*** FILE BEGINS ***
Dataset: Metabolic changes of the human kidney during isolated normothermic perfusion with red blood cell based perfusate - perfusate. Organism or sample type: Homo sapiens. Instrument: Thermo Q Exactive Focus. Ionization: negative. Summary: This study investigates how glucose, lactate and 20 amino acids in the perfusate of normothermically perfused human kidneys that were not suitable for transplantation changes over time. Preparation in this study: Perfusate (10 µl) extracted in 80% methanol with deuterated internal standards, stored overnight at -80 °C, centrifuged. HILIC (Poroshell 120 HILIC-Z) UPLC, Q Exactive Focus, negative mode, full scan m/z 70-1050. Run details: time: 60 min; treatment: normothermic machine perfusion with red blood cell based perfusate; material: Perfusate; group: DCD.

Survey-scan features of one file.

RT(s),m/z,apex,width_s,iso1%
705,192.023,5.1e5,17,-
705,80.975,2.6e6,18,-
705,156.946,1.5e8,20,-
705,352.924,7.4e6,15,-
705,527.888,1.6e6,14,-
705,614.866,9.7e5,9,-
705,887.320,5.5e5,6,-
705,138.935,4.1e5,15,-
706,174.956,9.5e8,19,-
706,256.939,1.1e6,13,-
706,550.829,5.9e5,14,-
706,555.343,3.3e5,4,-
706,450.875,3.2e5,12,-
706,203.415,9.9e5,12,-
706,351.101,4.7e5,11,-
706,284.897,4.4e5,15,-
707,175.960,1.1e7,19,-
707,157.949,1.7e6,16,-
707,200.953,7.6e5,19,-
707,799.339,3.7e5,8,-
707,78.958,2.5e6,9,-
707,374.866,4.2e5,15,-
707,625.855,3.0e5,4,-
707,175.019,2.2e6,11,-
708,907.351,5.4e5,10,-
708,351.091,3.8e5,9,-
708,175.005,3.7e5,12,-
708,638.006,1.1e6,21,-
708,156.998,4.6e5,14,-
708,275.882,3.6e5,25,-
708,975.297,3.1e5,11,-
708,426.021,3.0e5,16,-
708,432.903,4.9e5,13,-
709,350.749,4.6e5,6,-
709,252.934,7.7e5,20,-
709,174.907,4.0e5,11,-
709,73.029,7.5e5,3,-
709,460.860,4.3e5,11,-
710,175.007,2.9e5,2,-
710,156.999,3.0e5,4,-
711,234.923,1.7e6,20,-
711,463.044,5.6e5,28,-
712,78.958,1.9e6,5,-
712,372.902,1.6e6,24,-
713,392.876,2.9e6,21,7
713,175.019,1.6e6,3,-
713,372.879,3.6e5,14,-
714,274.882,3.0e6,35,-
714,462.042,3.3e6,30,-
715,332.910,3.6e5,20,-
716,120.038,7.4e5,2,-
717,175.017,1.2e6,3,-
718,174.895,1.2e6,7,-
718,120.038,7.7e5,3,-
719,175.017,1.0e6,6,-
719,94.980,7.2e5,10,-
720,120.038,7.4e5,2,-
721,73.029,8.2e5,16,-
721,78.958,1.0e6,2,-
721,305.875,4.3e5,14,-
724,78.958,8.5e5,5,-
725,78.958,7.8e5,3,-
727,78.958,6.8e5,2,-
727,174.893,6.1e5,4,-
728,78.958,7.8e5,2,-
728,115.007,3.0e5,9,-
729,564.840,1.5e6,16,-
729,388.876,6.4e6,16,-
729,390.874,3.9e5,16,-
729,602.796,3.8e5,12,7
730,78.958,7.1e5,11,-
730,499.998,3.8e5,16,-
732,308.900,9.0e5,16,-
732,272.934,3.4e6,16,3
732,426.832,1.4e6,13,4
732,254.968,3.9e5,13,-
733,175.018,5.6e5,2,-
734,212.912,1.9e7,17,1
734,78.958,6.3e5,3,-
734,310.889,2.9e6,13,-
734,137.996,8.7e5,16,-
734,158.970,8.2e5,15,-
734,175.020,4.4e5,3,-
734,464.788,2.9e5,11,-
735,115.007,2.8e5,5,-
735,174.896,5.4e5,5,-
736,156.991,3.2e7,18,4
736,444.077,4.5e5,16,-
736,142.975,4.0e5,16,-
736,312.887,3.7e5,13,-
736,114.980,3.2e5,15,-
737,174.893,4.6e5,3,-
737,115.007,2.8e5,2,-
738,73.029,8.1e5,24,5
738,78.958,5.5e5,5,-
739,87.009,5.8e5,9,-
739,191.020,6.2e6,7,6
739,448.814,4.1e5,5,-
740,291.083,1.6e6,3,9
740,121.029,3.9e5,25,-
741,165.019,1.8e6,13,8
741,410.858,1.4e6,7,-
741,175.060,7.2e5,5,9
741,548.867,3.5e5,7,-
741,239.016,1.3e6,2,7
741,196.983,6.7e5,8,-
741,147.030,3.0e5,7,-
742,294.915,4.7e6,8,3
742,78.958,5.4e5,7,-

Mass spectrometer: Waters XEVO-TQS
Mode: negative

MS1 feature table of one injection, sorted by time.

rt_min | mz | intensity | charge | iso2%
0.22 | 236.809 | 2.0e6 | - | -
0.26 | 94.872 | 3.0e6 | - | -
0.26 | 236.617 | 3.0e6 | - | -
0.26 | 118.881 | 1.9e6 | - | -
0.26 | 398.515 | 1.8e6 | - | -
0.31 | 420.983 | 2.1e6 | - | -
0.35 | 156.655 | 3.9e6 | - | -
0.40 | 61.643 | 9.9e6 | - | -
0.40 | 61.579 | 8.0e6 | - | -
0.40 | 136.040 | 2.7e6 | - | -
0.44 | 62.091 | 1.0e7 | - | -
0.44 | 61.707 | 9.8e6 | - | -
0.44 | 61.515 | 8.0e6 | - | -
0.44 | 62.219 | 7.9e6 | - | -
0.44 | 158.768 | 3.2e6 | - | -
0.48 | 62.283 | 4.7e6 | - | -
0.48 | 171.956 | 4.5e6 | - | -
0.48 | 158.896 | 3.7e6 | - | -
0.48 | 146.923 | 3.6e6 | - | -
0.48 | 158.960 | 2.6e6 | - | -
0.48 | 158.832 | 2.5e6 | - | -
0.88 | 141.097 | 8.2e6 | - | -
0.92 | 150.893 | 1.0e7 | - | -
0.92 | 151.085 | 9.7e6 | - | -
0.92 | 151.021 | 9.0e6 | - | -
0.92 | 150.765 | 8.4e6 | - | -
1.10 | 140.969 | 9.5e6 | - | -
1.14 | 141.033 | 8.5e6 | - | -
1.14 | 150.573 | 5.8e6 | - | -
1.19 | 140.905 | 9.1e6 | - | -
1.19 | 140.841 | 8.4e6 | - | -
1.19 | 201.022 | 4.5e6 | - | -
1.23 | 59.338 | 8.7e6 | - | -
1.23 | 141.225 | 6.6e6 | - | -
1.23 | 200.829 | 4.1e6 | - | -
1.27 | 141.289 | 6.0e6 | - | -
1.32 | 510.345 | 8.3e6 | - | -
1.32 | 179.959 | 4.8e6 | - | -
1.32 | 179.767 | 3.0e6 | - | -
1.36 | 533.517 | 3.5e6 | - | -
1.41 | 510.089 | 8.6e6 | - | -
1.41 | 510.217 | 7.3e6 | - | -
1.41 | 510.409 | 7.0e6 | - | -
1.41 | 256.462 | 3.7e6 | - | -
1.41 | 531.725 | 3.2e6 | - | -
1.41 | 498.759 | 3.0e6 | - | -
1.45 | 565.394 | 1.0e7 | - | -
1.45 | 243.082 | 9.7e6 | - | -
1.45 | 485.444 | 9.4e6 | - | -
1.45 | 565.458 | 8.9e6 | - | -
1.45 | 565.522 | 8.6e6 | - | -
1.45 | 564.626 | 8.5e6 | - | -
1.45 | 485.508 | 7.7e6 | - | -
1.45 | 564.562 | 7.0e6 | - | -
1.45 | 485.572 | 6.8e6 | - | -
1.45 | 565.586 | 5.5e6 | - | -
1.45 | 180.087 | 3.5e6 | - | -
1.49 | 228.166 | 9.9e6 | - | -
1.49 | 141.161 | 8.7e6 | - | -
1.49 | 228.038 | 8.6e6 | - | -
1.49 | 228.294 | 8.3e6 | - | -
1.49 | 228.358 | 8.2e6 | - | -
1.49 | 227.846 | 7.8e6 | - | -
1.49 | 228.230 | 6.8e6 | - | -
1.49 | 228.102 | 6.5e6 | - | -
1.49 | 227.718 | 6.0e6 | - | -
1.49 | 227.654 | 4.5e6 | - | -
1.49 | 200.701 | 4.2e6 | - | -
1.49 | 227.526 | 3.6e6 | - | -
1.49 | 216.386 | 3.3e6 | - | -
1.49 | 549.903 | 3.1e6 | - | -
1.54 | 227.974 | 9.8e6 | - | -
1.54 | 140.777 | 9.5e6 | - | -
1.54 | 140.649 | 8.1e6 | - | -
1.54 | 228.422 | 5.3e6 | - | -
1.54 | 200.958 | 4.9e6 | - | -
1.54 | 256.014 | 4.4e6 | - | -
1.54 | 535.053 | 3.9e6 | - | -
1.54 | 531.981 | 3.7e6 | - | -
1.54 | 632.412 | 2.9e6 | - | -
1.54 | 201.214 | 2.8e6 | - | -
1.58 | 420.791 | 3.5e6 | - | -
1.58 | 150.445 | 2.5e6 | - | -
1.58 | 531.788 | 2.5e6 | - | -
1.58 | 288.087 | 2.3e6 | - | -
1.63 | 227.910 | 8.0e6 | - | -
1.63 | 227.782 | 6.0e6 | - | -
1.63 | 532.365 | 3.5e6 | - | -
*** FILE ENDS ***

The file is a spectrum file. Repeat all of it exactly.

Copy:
Dataset: Metabolic changes of the human kidney during isolated normothermic perfusion with red blood cell based perfusate - perfusate. Organism or sample type: Homo sapiens. Instrument: Thermo Q Exactive Focus. Ionization: negative. Summary: This study investigates how glucose, lactate and 20 amino acids in the perfusate of normothermically perfused human kidneys that were not suitable for transplantation changes over time. Preparation in this study: Perfusate (10 µl) extracted in 80% methanol with deuterated internal standards, stored overnight at -80 °C, centrifuged. HILIC (Poroshell 120 HILIC-Z) UPLC, Q Exactive Focus, negative mode, full scan m/z 70-1050. Run details: time: 60 min; treatment: normothermic machine perfusion with red blood cell based perfusate; material: Perfusate; group: DCD.

Survey-scan features of one file.

RT(s),m/z,apex,width_s,iso1%
705,192.023,5.1e5,17,-
705,80.975,2.6e6,18,-
705,156.946,1.5e8,20,-
705,352.924,7.4e6,15,-
705,527.888,1.6e6,14,-
705,614.866,9.7e5,9,-
705,887.320,5.5e5,6,-
705,138.935,4.1e5,15,-
706,174.956,9.5e8,19,-
706,256.939,1.1e6,13,-
706,550.829,5.9e5,14,-
706,555.343,3.3e5,4,-
706,450.875,3.2e5,12,-
706,203.415,9.9e5,12,-
706,351.101,4.7e5,11,-
706,284.897,4.4e5,15,-
707,175.960,1.1e7,19,-
707,157.949,1.7e6,16,-
707,200.953,7.6e5,19,-
707,799.339,3.7e5,8,-
707,78.958,2.5e6,9,-
707,374.866,4.2e5,15,-
707,625.855,3.0e5,4,-
707,175.019,2.2e6,11,-
708,907.351,5.4e5,10,-
708,351.091,3.8e5,9,-
708,175.005,3.7e5,12,-
708,638.006,1.1e6,21,-
708,156.998,4.6e5,14,-
708,275.882,3.6e5,25,-
708,975.297,3.1e5,11,-
708,426.021,3.0e5,16,-
708,432.903,4.9e5,13,-
709,350.749,4.6e5,6,-
709,252.934,7.7e5,20,-
709,174.907,4.0e5,11,-
709,73.029,7.5e5,3,-
709,460.860,4.3e5,11,-
710,175.007,2.9e5,2,-
710,156.999,3.0e5,4,-
711,234.923,1.7e6,20,-
711,463.044,5.6e5,28,-
712,78.958,1.9e6,5,-
712,372.902,1.6e6,24,-
713,392.876,2.9e6,21,7
713,175.019,1.6e6,3,-
713,372.879,3.6e5,14,-
714,274.882,3.0e6,35,-
714,462.042,3.3e6,30,-
715,332.910,3.6e5,20,-
716,120.038,7.4e5,2,-
717,175.017,1.2e6,3,-
718,174.895,1.2e6,7,-
718,120.038,7.7e5,3,-
719,175.017,1.0e6,6,-
719,94.980,7.2e5,10,-
720,120.038,7.4e5,2,-
721,73.029,8.2e5,16,-
721,78.958,1.0e6,2,-
721,305.875,4.3e5,14,-
724,78.958,8.5e5,5,-
725,78.958,7.8e5,3,-
727,78.958,6.8e5,2,-
727,174.893,6.1e5,4,-
728,78.958,7.8e5,2,-
728,115.007,3.0e5,9,-
729,564.840,1.5e6,16,-
729,388.876,6.4e6,16,-
729,390.874,3.9e5,16,-
729,602.796,3.8e5,12,7
730,78.958,7.1e5,11,-
730,499.998,3.8e5,16,-
732,308.900,9.0e5,16,-
732,272.934,3.4e6,16,3
732,426.832,1.4e6,13,4
732,254.968,3.9e5,13,-
733,175.018,5.6e5,2,-
734,212.912,1.9e7,17,1
734,78.958,6.3e5,3,-
734,310.889,2.9e6,13,-
734,137.996,8.7e5,16,-
734,158.970,8.2e5,15,-
734,175.020,4.4e5,3,-
734,464.788,2.9e5,11,-
735,115.007,2.8e5,5,-
735,174.896,5.4e5,5,-
736,156.991,3.2e7,18,4
736,444.077,4.5e5,16,-
736,142.975,4.0e5,16,-
736,312.887,3.7e5,13,-
736,114.980,3.2e5,15,-
737,174.893,4.6e5,3,-
737,115.007,2.8e5,2,-
738,73.029,8.1e5,24,5
738,78.958,5.5e5,5,-
739,87.009,5.8e5,9,-
739,191.020,6.2e6,7,6
739,448.814,4.1e5,5,-
740,291.083,1.6e6,3,9
740,121.029,3.9e5,25,-
741,165.019,1.8e6,13,8
741,410.858,1.4e6,7,-
741,175.060,7.2e5,5,9
741,548.867,3.5e5,7,-
741,239.016,1.3e6,2,7
741,196.983,6.7e5,8,-
741,147.030,3.0e5,7,-
742,294.915,4.7e6,8,3
742,78.958,5.4e5,7,-

Mass spectrometer: Waters XEVO-TQS
Mode: negative

MS1 feature table of one injection, sorted by time.

rt_min | mz | intensity | charge | iso2%
0.22 | 236.809 | 2.0e6 | - | -
0.26 | 94.872 | 3.0e6 | - | -
0.26 | 236.617 | 3.0e6 | - | -
0.26 | 118.881 | 1.9e6 | - | -
0.26 | 398.515 | 1.8e6 | - | -
0.31 | 420.983 | 2.1e6 | - | -
0.35 | 156.655 | 3.9e6 | - | -
0.40 | 61.643 | 9.9e6 | - | -
0.40 | 61.579 | 8.0e6 | - | -
0.40 | 136.040 | 2.7e6 | - | -
0.44 | 62.091 | 1.0e7 | - | -
0.44 | 61.707 | 9.8e6 | - | -
0.44 | 61.515 | 8.0e6 | - | -
0.44 | 62.219 | 7.9e6 | - | -
0.44 | 158.768 | 3.2e6 | - | -
0.48 | 62.283 | 4.7e6 | - | -
0.48 | 171.956 | 4.5e6 | - | -
0.48 | 158.896 | 3.7e6 | - | -
0.48 | 146.923 | 3.6e6 | - | -
0.48 | 158.960 | 2.6e6 | - | -
0.48 | 158.832 | 2.5e6 | - | -
0.88 | 141.097 | 8.2e6 | - | -
0.92 | 150.893 | 1.0e7 | - | -
0.92 | 151.085 | 9.7e6 | - | -
0.92 | 151.021 | 9.0e6 | - | -
0.92 | 150.765 | 8.4e6 | - | -
1.10 | 140.969 | 9.5e6 | - | -
1.14 | 141.033 | 8.5e6 | - | -
1.14 | 150.573 | 5.8e6 | - | -
1.19 | 140.905 | 9.1e6 | - | -
1.19 | 140.841 | 8.4e6 | - | -
1.19 | 201.022 | 4.5e6 | - | -
1.23 | 59.338 | 8.7e6 | - | -
1.23 | 141.225 | 6.6e6 | - | -
1.23 | 200.829 | 4.1e6 | - | -
1.27 | 141.289 | 6.0e6 | - | -
1.32 | 510.345 | 8.3e6 | - | -
1.32 | 179.959 | 4.8e6 | - | -
1.32 | 179.767 | 3.0e6 | - | -
1.36 | 533.517 | 3.5e6 | - | -
1.41 | 510.089 | 8.6e6 | - | -
1.41 | 510.217 | 7.3e6 | - | -
1.41 | 510.409 | 7.0e6 | - | -
1.41 | 256.462 | 3.7e6 | - | -
1.41 | 531.725 | 3.2e6 | - | -
1.41 | 498.759 | 3.0e6 | - | -
1.45 | 565.394 | 1.0e7 | - | -
1.45 | 243.082 | 9.7e6 | - | -
1.45 | 485.444 | 9.4e6 | - | -
1.45 | 565.458 | 8.9e6 | - | -
1.45 | 565.522 | 8.6e6 | - | -
1.45 | 564.626 | 8.5e6 | - | -
1.45 | 485.508 | 7.7e6 | - | -
1.45 | 564.562 | 7.0e6 | - | -
1.45 | 485.572 | 6.8e6 | - | -
1.45 | 565.586 | 5.5e6 | - | -
1.45 | 180.087 | 3.5e6 | - | -
1.49 | 228.166 | 9.9e6 | - | -
1.49 | 141.161 | 8.7e6 | - | -
1.49 | 228.038 | 8.6e6 | - | -
1.49 | 228.294 | 8.3e6 | - | -
1.49 | 228.358 | 8.2e6 | - | -
1.49 | 227.846 | 7.8e6 | - | -
1.49 | 228.230 | 6.8e6 | - | -
1.49 | 228.102 | 6.5e6 | - | -
1.49 | 227.718 | 6.0e6 | - | -
1.49 | 227.654 | 4.5e6 | - | -
1.49 | 200.701 | 4.2e6 | - | -
1.49 | 227.526 | 3.6e6 | - | -
1.49 | 216.386 | 3.3e6 | - | -
1.49 | 549.903 | 3.1e6 | - | -
1.54 | 227.974 | 9.8e6 | - | -
1.54 | 140.777 | 9.5e6 | - | -
1.54 | 140.649 | 8.1e6 | - | -
1.54 | 228.422 | 5.3e6 | - | -
1.54 | 200.958 | 4.9e6 | - | -
1.54 | 256.014 | 4.4e6 | - | -
1.54 | 535.053 | 3.9e6 | - | -
1.54 | 531.981 | 3.7e6 | - | -
1.54 | 632.412 | 2.9e6 | - | -
1.54 | 201.214 | 2.8e6 | - | -
1.58 | 420.791 | 3.5e6 | - | -
1.58 | 150.445 | 2.5e6 | - | -
1.58 | 531.788 | 2.5e6 | - | -
1.58 | 288.087 | 2.3e6 | - | -
1.63 | 227.910 | 8.0e6 | - | -
1.63 | 227.782 | 6.0e6 | - | -
1.63 | 532.365 | 3.5e6 | - | -